New tougher norms are likely to be created for Fixed Maturity Plans (FMPs) if SEBI accepts the recommendations of AMFI. FMP schemes, which have a maturity between one and three months, must have a minimum 30% allocation to cash, collateralised borrowing and lending obligations (CBLO), bank fixed deposits, treasury bills and others - all safe and liquid instruments. In addition, AMFI has recommended that 30% of the investment can be made in bank fixed deposits against a present norm of 15% in bank FDs and 20% with board approval. Moreover, the maturity-mismatch has to be contained at 10% of the tenure of the instrument or one month, whichever is lower. AMFI has also recommended that all fixed-rate instruments above three months (instead of six months at present) should be marked to market. For debt funds, the valuation of the underlying papers is currently based on CRISIL`s valuation matrix. AMFI has proposed outsourcing these valuations to an independent third party. The Securities and Exchange Board of India in its board meeting today decided to fix the structural flaw in fixed maturity plans. It was decided that no early exit will be allowed in any scheme of mutual fund in the nature of a closed-end scheme. The schemes which have been approved earlier but not yet launched will also have to be amended accordingly.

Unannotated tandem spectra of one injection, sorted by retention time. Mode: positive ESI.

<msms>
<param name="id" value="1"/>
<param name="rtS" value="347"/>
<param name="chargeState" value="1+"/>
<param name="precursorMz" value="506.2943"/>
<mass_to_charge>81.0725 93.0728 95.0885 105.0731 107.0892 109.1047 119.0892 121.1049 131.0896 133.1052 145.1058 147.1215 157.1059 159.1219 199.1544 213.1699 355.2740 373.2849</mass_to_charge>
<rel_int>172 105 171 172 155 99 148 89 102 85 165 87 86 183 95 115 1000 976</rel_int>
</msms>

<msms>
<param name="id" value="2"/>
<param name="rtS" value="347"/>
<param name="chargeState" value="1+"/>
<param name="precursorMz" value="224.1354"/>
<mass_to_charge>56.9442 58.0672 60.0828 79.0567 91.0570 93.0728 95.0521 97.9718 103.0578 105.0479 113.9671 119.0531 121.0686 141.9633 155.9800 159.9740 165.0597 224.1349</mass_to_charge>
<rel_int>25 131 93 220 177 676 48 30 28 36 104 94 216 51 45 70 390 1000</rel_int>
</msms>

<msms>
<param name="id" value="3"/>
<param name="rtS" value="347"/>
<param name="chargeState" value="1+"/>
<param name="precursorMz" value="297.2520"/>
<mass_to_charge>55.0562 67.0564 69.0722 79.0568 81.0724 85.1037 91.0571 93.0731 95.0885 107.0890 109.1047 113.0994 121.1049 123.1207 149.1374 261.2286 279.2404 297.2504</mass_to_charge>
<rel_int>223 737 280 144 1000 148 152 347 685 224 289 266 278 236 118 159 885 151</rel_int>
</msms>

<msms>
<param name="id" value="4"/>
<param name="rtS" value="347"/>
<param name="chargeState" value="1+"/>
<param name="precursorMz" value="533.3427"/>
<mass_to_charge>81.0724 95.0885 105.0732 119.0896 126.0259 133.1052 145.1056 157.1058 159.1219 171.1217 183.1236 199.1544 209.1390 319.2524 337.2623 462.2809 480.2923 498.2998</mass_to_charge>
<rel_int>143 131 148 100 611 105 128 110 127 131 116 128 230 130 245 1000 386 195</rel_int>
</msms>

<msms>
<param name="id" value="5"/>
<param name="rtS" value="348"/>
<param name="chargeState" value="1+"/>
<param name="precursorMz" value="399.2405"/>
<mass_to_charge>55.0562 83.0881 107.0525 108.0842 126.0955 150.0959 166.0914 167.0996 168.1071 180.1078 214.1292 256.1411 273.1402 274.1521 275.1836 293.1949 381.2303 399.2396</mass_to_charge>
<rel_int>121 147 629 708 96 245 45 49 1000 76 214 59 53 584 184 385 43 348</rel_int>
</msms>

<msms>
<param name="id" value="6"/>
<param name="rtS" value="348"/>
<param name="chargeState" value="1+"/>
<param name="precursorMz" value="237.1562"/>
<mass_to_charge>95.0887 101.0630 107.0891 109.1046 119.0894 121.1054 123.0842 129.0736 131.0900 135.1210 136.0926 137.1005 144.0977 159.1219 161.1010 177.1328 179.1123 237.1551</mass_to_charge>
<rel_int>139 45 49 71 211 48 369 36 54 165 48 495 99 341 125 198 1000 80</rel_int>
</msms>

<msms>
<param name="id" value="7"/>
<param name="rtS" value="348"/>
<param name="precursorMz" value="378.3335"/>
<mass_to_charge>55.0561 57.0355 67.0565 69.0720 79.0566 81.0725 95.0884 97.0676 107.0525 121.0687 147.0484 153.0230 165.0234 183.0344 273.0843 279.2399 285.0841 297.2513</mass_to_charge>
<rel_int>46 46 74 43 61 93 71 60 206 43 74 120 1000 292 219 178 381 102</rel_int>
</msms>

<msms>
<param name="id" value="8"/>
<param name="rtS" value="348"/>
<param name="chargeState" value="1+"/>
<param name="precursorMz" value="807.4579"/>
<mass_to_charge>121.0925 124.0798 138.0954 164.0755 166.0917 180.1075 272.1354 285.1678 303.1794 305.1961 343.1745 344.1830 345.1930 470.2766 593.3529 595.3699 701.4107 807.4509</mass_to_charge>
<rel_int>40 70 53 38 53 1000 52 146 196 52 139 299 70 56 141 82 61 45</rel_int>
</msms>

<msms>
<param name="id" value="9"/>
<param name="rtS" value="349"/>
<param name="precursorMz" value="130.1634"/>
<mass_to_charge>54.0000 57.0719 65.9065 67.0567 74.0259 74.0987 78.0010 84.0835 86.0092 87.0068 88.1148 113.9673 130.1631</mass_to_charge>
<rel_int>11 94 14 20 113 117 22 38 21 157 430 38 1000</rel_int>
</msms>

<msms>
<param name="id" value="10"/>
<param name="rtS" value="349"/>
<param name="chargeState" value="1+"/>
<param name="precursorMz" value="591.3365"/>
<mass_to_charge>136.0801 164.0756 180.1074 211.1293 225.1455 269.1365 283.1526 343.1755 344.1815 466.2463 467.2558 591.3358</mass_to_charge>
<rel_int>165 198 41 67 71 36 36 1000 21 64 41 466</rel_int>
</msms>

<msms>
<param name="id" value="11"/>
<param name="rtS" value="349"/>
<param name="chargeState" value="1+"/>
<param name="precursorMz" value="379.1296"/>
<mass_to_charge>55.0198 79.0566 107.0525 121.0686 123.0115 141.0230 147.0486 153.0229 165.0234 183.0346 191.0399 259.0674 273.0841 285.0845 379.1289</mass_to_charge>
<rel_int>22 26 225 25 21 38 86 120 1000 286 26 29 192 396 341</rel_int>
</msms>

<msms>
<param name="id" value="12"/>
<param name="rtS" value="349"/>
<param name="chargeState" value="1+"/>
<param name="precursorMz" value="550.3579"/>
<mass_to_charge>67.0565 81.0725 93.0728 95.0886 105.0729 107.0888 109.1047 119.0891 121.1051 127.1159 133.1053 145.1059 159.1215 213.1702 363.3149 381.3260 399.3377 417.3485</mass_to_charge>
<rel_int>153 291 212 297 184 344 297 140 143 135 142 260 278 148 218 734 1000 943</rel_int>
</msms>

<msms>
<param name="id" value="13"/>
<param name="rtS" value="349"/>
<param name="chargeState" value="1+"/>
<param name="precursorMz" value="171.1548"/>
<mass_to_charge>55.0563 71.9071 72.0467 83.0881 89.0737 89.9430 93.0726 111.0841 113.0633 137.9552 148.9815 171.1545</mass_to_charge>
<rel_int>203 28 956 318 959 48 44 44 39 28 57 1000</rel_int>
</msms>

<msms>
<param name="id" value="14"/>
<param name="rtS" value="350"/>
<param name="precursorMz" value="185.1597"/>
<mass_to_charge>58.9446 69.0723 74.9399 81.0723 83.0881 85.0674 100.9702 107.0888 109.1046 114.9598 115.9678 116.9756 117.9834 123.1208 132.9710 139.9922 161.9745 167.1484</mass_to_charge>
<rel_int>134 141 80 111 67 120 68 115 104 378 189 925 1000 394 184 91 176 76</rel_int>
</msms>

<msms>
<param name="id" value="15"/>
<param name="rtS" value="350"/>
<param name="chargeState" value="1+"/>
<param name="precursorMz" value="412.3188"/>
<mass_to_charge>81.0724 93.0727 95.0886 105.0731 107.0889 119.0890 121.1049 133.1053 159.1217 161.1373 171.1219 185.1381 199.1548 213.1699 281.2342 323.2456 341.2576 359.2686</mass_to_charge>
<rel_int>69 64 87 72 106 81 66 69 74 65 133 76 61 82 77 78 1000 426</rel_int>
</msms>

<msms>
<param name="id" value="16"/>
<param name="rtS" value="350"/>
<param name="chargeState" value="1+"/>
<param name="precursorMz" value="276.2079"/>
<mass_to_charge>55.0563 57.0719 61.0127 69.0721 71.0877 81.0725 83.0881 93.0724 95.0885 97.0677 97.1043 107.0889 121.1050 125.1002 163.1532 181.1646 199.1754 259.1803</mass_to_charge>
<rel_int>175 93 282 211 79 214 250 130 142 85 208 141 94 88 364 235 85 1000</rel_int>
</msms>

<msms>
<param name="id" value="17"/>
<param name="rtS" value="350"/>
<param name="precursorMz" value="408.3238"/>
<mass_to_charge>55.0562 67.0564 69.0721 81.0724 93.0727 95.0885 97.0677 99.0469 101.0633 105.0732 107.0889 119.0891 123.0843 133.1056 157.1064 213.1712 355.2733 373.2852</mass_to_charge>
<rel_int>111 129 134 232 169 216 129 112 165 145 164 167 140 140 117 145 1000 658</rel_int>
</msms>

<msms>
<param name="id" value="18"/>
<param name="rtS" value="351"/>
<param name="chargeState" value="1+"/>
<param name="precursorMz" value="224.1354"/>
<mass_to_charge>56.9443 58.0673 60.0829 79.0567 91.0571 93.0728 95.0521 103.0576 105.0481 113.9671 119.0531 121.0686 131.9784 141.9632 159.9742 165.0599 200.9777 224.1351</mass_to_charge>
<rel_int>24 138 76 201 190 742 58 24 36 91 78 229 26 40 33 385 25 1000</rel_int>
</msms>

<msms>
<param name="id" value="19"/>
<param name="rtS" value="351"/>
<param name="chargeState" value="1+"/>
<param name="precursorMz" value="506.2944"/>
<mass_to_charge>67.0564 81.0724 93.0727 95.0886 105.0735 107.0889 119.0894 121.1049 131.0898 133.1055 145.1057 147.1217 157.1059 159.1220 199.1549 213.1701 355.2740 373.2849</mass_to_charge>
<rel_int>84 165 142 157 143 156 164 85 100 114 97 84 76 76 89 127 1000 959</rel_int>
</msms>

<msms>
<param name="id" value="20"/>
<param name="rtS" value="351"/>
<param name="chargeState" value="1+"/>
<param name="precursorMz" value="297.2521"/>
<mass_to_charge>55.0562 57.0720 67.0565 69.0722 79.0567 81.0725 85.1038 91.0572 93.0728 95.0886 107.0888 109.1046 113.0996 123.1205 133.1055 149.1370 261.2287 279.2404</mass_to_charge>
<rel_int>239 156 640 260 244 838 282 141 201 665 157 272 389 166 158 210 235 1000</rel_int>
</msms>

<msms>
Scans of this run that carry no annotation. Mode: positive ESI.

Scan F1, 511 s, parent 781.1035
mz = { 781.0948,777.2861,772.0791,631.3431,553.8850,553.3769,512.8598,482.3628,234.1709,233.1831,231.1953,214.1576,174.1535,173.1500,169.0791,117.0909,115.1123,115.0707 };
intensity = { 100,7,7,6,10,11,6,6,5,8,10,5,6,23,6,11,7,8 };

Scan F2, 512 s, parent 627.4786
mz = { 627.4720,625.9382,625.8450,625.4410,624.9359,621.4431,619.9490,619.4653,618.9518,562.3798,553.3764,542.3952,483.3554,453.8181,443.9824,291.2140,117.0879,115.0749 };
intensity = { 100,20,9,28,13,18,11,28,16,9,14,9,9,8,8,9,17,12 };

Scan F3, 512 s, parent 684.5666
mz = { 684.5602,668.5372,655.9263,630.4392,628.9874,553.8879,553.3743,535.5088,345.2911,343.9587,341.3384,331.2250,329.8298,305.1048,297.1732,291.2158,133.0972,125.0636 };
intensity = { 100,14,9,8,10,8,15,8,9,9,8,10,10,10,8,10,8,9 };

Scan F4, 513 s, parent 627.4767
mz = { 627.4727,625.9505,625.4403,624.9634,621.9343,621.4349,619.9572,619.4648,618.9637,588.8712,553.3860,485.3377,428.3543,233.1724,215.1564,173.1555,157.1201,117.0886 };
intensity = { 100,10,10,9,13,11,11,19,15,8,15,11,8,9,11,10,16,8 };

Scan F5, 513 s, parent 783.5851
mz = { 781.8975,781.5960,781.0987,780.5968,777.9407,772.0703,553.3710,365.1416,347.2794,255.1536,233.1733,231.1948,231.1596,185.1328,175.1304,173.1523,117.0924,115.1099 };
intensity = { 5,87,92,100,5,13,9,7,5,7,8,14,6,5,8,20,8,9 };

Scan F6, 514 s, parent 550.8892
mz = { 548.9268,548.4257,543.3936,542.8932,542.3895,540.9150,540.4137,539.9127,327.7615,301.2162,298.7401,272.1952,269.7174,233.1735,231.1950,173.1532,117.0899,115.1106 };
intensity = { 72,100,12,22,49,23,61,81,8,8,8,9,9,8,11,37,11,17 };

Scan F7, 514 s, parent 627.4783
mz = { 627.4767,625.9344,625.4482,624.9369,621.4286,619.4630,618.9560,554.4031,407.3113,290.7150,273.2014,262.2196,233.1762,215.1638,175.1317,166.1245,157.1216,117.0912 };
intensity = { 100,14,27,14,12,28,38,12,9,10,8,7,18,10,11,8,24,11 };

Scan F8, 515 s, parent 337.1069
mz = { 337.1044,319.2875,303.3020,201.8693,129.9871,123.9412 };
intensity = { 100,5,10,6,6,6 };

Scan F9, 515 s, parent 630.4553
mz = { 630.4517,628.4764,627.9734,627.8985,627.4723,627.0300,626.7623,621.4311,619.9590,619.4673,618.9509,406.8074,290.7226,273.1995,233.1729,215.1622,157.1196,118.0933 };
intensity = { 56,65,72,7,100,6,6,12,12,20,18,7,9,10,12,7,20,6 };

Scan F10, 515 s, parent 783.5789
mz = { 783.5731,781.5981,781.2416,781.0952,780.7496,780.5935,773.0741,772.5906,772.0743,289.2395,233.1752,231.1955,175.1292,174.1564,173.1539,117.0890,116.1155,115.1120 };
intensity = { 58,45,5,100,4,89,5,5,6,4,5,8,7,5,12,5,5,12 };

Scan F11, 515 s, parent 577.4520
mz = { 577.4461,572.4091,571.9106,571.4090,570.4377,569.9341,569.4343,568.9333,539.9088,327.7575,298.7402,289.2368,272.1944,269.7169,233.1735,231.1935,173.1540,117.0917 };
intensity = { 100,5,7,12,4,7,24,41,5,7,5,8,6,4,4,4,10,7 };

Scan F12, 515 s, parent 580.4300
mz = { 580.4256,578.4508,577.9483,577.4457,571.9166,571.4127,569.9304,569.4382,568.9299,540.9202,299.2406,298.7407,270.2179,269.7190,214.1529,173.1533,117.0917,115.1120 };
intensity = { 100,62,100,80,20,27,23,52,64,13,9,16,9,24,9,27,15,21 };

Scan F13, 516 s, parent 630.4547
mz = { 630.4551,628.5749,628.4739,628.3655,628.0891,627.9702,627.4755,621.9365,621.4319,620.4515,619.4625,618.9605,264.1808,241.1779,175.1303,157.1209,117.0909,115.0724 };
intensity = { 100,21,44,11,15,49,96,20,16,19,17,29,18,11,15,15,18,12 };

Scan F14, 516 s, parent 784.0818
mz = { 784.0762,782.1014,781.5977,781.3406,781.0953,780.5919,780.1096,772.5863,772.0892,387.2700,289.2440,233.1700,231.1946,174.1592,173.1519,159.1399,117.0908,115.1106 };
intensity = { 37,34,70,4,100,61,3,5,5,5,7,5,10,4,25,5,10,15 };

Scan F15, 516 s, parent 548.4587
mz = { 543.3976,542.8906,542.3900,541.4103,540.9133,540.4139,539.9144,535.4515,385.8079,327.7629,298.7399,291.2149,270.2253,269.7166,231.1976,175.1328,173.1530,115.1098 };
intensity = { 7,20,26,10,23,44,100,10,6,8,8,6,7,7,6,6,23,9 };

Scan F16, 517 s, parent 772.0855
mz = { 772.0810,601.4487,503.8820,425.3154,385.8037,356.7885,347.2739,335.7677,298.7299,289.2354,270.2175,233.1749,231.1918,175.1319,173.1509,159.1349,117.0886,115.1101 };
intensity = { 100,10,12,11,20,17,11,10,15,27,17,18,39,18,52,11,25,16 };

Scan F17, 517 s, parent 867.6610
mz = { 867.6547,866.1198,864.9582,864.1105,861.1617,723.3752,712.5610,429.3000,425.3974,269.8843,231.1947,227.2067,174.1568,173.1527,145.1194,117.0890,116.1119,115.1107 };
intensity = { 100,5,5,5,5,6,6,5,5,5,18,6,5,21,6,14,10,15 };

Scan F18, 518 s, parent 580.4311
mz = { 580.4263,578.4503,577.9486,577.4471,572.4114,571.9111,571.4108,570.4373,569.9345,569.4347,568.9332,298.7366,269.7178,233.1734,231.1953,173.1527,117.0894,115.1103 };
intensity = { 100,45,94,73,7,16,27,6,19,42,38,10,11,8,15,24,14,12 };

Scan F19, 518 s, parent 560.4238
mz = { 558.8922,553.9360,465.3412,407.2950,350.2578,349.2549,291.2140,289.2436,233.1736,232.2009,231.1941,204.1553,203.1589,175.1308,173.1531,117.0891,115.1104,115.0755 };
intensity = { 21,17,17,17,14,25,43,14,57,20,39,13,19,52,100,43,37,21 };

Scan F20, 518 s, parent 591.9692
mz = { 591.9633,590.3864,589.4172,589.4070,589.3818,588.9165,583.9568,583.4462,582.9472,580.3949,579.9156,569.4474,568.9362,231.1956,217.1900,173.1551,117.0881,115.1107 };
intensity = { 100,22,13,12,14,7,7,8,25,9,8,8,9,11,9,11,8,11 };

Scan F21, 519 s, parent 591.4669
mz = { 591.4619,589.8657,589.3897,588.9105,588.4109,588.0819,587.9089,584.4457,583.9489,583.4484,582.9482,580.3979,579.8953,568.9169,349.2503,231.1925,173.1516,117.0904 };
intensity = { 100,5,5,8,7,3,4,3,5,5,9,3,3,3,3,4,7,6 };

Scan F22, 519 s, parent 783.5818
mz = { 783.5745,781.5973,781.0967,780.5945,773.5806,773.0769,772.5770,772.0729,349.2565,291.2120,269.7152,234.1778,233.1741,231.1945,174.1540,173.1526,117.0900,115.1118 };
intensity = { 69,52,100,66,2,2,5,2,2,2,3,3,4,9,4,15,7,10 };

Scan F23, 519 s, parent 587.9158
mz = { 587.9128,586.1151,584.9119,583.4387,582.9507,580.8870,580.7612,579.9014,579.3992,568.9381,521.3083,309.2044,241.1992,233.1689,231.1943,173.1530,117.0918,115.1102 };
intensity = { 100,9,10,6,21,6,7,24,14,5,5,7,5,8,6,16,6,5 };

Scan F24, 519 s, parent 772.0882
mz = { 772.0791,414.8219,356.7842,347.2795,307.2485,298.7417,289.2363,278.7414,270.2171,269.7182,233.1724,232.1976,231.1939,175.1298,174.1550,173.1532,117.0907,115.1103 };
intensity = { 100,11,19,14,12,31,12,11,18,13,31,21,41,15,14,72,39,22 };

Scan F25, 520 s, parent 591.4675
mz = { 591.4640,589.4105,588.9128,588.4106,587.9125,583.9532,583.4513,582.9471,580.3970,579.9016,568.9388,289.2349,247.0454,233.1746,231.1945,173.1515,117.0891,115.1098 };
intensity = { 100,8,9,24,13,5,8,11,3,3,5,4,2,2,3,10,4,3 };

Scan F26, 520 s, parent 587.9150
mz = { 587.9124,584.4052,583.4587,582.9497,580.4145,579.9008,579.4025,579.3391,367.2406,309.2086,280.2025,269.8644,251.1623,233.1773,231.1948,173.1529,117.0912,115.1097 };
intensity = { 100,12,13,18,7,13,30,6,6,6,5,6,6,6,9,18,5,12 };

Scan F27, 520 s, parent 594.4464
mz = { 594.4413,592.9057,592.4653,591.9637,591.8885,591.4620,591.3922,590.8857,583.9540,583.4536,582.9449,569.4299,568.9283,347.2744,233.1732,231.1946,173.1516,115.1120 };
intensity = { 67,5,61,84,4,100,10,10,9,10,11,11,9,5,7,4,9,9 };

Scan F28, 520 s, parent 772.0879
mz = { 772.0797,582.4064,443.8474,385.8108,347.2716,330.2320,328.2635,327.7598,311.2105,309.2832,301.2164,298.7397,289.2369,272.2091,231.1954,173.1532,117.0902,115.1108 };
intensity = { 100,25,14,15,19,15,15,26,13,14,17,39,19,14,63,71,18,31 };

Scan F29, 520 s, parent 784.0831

The issue of sectoral caps on mutual fund investments has come up for discussion. Company-wise and industry-wise caps are being discussed by the Association of Mutual Funds in India. Some funds have over 90 per cent exposure to the banking and financial services sector. With real estate stocks facing the brunt of the meltdown, SEBI is likely to take steps to discourage mutual funds’ high exposure to the real estate sector.